Trump's N.H. Visit Brings Coronavirus Concerns To The Fore
President Donald Trump’s rally scheduled for Saturday in New Hampshire will take place amid a debate about political events and public health. And it comes as much of the country sees a surge in the number of coronavirus cases.
Morning Edition Host Rick Ganley spoke with NHPR’s health reporter Jason Moon about the public health backdrop here in New Hampshire for the president’s visit.
(This transcript has been lightly edited for clarity.)
Rick Ganley: I mentioned we're seeing big spikes in the number of cases across the country. What is the situation like now here in New Hampshire?
Jason Moon: Well, relative to a lot of other states, especially in the South and the West right now, we are doing okay. We've seen a slow, steady decline in the number of new cases. Our hospitalizations, they peaked at around 125. They're now down to just 25 or so. And so that trend, it actually puts us in a minority of states in the U.S. Most states right now are seeing increases in new cases at this point.
But, of course, the virus is still here in New Hampshire. Five people have died just so far this week. And when you look around New England, compared to Vermont and Maine, we've had more COVID-19 cases and more COVID-19 deaths than Vermont and Maine combined. So it's always relative, but compared to a lot of states, we're doing okay.
Rick Ganley: Some of the spikes in other parts of the country, Jason, have been blamed on states reopening too quickly. What's the reopening trajectory look like here in New Hampshire?
Jason Moon: Well, if you think back to March, Gov. Sununu was reluctant to even take us into a shutdown. Way back on March 11, he said a state of emergency would not be necessary. Two days later, he declared a state of emergency. And of course, over the next few weeks, everything - schools, most businesses - were shut down.
Things really began to reopen starting May 1. That's when we got the stay-at-home 2.0 order. And ever since then, he's steadily relaxed restrictions. We got outdoor restaurant seating in mid-May. State beaches reopened in early June. And just a few weeks ago, outdoor visits at nursing homes were allowed to restart. Now, on Tuesday, earlier this week, we got a little insight onto where we might be going next from the governor. Here's the governor at a press conference responding to a question about whether we should allow the use of reusable grocery bags again.
"I've got to tell you, you know, I'm cautious to make any more adjustments, to keep flexing things open. And whether it's using something like reusable bags, or creating more or flexing businesses open, you know, more and more knowing that the numbers are increasing across the country, knowing that we could be in line for another spike. So I don't want to have to go backwards."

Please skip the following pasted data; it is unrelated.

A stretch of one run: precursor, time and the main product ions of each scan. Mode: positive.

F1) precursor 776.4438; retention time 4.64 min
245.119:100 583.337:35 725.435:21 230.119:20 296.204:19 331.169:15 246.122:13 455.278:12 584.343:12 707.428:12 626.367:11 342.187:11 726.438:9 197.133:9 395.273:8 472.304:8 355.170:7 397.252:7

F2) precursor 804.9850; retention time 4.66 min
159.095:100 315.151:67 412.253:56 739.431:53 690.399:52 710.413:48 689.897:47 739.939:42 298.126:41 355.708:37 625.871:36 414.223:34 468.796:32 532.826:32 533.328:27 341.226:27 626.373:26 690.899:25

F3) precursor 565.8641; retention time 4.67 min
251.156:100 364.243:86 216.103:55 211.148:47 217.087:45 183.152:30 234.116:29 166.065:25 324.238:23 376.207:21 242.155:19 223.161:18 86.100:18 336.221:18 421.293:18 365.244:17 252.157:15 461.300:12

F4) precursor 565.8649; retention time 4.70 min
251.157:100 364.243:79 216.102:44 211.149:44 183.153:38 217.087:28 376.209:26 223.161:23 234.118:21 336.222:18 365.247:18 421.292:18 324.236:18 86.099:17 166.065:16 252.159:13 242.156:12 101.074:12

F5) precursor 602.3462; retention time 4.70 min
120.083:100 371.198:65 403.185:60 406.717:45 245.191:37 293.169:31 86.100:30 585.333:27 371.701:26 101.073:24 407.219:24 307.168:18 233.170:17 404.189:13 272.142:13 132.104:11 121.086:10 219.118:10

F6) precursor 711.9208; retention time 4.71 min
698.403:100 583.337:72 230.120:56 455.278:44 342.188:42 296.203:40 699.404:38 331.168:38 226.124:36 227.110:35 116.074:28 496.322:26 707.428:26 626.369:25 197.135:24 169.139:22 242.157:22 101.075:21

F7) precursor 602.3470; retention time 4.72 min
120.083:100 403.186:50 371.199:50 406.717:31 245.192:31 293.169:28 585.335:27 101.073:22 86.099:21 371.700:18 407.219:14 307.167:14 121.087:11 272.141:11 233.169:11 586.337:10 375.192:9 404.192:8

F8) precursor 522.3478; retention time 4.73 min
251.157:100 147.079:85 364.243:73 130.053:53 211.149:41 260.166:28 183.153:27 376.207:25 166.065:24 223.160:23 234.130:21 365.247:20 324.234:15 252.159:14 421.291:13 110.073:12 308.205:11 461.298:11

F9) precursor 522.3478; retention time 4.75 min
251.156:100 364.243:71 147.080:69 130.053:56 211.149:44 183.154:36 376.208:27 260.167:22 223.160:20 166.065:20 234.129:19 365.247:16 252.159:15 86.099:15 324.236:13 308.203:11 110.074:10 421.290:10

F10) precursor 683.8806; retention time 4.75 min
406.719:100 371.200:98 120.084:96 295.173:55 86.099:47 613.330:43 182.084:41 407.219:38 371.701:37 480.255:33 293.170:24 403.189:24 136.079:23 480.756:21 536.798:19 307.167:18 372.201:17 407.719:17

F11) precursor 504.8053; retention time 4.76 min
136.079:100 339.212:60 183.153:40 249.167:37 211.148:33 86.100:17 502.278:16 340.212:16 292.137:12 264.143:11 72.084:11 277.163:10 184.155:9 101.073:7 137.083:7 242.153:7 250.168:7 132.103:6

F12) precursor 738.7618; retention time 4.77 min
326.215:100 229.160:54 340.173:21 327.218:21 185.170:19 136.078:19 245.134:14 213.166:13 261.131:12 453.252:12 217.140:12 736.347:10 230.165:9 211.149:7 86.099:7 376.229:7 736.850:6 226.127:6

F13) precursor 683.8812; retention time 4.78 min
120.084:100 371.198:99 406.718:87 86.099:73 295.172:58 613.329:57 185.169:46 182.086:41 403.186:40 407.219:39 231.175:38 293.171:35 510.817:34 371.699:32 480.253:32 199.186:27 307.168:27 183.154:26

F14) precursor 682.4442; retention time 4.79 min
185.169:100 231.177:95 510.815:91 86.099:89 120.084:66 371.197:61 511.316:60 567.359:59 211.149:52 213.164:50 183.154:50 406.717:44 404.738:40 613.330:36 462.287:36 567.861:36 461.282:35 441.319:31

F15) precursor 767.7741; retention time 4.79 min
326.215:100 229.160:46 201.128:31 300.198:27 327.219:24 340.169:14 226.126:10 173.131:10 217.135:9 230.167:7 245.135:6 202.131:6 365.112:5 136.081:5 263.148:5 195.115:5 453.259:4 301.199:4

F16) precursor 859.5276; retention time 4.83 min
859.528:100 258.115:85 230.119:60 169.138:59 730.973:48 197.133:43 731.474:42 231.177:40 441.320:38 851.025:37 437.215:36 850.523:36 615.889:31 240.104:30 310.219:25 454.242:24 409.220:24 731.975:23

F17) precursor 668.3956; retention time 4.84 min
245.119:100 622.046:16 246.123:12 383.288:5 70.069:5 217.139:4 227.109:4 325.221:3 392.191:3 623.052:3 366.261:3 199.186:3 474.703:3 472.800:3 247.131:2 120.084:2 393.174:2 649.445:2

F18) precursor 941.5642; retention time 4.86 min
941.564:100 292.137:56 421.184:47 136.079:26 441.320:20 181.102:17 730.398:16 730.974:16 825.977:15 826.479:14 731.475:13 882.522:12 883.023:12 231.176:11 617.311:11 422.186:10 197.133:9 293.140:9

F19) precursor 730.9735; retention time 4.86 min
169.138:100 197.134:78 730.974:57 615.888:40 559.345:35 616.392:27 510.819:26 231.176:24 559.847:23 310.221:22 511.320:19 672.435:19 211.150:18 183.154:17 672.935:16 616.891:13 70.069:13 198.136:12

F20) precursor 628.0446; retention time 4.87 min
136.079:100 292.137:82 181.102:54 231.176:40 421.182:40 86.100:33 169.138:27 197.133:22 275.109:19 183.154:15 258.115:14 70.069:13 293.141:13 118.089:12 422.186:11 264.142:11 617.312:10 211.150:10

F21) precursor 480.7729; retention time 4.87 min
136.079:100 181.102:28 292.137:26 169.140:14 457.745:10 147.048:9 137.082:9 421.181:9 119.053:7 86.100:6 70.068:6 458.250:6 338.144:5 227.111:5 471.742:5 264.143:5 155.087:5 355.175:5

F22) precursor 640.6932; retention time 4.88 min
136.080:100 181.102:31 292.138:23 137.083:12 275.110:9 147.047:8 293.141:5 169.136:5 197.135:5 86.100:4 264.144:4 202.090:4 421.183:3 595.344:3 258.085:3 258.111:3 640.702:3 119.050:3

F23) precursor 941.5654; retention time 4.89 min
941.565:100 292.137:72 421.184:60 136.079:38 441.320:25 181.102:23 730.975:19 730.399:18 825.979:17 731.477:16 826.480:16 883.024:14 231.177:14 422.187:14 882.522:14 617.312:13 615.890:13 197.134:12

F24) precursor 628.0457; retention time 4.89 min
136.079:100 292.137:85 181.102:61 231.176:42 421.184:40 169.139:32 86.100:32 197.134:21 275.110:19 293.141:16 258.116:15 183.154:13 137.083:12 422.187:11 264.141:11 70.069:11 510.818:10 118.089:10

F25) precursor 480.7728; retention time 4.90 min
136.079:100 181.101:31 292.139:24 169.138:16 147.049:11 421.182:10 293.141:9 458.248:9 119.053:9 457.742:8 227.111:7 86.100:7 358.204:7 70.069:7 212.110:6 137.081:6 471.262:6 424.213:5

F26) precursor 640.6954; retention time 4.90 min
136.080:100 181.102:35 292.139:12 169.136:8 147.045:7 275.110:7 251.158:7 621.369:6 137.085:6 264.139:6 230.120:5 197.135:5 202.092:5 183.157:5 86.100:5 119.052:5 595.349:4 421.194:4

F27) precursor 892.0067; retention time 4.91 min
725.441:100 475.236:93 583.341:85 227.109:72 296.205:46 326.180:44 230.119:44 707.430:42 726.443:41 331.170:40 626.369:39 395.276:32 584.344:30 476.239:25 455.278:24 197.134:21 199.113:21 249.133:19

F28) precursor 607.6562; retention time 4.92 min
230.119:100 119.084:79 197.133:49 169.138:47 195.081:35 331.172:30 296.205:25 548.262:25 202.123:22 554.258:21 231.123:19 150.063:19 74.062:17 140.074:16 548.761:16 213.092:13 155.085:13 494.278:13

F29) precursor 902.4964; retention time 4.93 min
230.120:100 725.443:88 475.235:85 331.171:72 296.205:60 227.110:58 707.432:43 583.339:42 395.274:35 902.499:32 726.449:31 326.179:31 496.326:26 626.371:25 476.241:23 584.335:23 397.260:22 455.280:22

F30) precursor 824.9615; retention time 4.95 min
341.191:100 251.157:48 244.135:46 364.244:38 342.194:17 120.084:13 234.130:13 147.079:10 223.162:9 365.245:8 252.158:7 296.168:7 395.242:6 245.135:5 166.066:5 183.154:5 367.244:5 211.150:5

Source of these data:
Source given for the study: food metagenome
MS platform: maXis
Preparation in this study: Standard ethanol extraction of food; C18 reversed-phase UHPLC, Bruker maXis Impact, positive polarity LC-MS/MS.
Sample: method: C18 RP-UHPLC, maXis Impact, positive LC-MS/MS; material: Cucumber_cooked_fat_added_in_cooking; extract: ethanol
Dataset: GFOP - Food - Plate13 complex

Rick Ganley: So, Jason, it sounds like we'll be in a holding pattern, at least for the time being in the Granite State.
Jason Moon: Yeah, I think so. And I think you can hear there Sununu, you know, just as he was reluctant to start the lockdown, he's also afraid of ending it too quickly and being forced to do what some other governors have had to do, which is reverse course and go back into tighter restrictions in the face of a second wave of cases.
Rick Ganley: How is the president's visit playing into all of this, Jason?
Jason Moon: It's certainly generating some discussion, as you might imagine. Some people are worried that the rally itself is a public health risk that could lead to a spike in cases in New Hampshire. You know, that's certainly possible. Luckily, we have not seen outbreaks associated with other large outdoor events in New Hampshire, like recent Black Lives Matter demonstrations.
But still, we've had some city councilors in Portsmouth debate whether a mask requirement should be implemented in response to the visit. A lot of Democrats at the state level are calling on Gov. Sununu to issue an emergency order requiring masks soon. He is refusing to do that. I think in a larger sense, what we're kind of seeing is some protectiveness of where New Hampshire is with the virus. You know, again, we're in a relatively good spot.
And so for some people, the idea of Trump's visit kind of threatens that, either literally with the event itself or just sort of conceptually, because, you know, the president won't wear a mask and he's still using language like "the virus will eventually just disappear." And he contradicts his own public health experts.
And there's actually a bit of polling that I think gets at this. Some recent polling shows that around 70 percent of people in New Hampshire approve of the way Gov. Sununu has handled the pandemic so far. According to that same poll, just 30 percent of New Hampshire residents feel the same way about how the president has handled it so far. So I think this weekend, in a sense, we are seeing the collision of those two sentiments.